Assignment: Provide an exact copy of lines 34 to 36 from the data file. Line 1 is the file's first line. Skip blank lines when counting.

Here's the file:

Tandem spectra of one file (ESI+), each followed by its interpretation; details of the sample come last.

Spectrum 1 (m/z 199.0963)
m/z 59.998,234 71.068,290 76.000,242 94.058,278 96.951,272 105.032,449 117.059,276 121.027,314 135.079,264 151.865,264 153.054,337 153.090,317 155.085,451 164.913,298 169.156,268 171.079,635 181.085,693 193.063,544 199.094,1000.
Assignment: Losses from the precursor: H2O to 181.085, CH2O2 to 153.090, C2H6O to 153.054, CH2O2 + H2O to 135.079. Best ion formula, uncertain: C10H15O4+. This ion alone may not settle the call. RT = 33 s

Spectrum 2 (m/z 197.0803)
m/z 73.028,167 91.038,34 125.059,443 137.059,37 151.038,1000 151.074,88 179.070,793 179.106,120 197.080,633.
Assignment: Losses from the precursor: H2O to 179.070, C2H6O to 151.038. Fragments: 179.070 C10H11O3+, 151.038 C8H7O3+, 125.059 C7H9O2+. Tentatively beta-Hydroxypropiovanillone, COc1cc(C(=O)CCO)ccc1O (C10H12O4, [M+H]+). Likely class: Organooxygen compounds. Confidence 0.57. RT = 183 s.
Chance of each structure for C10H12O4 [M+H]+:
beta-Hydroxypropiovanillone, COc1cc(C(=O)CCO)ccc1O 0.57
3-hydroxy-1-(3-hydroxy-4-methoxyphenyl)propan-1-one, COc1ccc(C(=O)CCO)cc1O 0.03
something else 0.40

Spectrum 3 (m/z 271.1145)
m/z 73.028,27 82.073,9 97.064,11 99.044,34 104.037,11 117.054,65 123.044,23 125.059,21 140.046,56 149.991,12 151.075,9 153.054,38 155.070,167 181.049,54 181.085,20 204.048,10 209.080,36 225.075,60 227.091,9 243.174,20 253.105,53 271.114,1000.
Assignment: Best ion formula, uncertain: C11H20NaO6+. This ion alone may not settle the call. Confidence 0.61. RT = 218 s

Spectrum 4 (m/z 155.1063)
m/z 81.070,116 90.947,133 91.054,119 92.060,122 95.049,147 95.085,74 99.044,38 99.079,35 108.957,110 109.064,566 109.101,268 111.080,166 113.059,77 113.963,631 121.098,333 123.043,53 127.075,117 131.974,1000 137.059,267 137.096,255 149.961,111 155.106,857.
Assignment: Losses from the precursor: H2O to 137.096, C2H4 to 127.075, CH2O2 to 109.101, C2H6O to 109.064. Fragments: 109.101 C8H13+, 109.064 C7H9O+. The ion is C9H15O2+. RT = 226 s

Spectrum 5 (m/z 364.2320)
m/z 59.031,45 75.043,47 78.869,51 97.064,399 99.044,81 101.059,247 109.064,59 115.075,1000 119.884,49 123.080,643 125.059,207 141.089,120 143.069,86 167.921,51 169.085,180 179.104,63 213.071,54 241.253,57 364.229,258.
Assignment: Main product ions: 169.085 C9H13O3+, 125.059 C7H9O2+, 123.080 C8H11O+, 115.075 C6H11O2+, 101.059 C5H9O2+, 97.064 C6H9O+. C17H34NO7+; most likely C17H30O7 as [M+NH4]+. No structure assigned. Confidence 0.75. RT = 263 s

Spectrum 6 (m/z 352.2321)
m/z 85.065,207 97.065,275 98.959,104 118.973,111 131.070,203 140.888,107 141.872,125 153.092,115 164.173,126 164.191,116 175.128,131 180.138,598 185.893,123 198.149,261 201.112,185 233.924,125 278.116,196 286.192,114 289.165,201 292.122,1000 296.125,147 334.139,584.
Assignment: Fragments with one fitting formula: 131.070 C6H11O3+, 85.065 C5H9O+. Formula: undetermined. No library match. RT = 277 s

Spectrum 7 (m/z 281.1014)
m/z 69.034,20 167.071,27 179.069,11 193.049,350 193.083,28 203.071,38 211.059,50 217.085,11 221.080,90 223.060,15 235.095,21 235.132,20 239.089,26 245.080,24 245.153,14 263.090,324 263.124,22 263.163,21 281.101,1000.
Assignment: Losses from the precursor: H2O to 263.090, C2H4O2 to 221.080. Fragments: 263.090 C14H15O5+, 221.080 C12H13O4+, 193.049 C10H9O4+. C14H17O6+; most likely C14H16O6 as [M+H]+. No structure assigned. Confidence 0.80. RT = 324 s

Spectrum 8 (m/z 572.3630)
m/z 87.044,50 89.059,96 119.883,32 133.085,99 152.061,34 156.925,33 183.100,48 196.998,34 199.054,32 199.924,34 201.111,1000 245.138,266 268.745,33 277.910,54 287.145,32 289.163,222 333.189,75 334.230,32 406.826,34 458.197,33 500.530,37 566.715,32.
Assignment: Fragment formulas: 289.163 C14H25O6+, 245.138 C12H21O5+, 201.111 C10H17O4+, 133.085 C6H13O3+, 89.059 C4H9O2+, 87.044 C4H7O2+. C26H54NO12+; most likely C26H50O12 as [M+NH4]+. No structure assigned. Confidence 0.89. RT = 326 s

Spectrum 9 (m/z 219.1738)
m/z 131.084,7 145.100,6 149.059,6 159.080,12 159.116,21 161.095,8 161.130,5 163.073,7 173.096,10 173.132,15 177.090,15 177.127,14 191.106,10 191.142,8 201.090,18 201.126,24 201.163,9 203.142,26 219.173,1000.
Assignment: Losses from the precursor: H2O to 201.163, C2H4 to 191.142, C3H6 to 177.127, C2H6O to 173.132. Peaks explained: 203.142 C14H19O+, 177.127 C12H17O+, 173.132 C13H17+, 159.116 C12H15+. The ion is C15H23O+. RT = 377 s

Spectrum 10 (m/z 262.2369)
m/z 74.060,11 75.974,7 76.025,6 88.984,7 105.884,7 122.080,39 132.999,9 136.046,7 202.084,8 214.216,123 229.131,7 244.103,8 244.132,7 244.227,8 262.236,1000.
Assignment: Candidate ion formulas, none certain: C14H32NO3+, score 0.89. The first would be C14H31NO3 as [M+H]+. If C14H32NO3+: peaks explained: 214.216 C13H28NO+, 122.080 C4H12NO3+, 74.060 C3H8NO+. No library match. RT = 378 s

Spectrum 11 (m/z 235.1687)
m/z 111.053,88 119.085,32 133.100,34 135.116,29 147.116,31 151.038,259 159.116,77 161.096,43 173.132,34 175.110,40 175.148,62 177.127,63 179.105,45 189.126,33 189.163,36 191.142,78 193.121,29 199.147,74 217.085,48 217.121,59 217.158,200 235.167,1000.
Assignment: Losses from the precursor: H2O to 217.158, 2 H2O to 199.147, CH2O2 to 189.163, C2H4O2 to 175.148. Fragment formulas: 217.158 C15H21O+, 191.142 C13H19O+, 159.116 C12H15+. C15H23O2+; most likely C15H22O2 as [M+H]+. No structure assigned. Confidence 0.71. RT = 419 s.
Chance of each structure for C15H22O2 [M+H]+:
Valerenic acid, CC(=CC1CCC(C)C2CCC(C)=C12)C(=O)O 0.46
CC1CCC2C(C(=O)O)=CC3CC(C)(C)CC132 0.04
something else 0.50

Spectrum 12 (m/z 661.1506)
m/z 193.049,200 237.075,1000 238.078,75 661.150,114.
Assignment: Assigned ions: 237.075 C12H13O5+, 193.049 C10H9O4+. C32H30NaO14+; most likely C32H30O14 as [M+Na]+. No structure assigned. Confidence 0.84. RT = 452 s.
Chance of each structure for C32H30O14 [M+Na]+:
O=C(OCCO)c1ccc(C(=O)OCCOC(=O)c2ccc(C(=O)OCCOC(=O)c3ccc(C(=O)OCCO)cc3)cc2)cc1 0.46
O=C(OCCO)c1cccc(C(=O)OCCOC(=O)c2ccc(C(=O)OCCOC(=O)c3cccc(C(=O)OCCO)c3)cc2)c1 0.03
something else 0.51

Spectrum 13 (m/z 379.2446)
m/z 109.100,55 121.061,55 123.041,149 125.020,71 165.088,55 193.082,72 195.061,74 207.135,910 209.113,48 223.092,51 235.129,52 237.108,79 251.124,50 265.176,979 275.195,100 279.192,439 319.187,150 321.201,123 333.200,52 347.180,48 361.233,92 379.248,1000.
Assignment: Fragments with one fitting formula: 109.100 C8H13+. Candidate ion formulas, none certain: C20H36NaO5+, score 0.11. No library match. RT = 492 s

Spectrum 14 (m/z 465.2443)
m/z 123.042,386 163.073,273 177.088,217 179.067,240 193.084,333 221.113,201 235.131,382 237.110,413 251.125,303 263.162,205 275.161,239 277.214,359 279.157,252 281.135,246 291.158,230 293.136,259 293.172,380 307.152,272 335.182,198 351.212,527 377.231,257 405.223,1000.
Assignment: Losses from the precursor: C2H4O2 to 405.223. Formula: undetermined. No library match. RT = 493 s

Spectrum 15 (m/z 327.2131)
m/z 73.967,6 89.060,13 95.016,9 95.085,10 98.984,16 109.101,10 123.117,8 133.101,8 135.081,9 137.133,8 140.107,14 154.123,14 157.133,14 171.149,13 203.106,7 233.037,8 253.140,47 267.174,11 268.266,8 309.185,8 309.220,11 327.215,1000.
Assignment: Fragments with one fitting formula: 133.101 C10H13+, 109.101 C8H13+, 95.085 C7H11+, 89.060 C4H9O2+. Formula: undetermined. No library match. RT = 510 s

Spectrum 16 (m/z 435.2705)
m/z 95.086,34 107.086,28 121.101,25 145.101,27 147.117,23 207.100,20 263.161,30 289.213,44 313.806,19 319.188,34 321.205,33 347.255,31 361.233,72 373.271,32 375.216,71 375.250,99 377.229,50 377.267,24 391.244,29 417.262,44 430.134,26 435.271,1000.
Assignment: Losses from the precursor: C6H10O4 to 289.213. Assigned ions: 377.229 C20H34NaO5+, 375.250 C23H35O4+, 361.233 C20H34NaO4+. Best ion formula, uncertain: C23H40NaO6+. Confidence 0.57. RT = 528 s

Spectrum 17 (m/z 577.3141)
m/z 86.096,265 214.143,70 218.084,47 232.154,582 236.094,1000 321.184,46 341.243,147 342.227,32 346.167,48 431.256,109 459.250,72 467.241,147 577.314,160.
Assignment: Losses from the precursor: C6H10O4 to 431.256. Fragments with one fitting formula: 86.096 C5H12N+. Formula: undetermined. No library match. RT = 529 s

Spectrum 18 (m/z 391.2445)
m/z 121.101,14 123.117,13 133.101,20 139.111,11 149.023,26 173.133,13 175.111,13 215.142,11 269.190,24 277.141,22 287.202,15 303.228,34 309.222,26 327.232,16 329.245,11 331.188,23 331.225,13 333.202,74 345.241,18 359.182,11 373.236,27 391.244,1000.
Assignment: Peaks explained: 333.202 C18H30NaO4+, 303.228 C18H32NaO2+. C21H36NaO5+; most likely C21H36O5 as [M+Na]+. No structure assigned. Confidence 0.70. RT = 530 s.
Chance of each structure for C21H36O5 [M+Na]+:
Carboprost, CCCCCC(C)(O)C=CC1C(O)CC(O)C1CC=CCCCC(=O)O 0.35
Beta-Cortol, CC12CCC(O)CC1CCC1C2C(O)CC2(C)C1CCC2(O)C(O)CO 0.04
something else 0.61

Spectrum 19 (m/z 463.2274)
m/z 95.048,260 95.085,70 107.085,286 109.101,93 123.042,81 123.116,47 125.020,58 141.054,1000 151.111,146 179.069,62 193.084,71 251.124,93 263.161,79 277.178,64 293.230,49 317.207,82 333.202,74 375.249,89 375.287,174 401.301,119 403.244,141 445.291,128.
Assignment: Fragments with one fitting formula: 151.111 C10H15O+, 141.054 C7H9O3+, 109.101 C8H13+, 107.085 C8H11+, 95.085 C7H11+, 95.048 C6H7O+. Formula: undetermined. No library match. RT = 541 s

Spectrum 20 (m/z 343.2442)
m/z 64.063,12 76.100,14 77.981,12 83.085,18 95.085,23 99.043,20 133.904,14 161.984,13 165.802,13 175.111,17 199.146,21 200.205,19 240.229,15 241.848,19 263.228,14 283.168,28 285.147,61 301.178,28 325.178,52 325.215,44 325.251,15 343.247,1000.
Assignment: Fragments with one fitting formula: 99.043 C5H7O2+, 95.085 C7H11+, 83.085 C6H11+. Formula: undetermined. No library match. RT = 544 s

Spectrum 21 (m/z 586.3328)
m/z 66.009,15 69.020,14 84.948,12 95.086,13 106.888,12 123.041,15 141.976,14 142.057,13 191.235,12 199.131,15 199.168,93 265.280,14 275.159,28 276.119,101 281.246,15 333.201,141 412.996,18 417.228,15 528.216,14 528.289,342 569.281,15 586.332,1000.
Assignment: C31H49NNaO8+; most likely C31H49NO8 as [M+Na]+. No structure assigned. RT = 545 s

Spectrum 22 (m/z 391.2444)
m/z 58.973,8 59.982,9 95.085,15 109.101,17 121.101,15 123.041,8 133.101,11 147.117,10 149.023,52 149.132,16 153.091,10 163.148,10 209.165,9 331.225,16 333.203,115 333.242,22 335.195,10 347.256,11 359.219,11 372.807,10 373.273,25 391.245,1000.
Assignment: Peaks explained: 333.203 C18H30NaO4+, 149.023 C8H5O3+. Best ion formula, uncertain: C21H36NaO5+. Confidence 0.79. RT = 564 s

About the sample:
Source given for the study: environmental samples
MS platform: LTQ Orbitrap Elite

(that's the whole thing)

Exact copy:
m/z 74.060,11 75.974,7 76.025,6 88.984,7 105.884,7 122.080,39 132.999,9 136.046,7 202.084,8 214.216,123 229.131,7 244.103,8 244.132,7 244.227,8 262.236,1000.
Assignment: Candidate ion formulas, none certain: C14H32NO3+, score 0.89. The first would be C14H31NO3 as [M+H]+. If C14H32NO3+: peaks explained: 214.216 C13H28NO+, 122.080 C4H12NO3+, 74.060 C3H8NO+. No library match. RT = 378 s

Spectrum 11 (m/z 235.1687)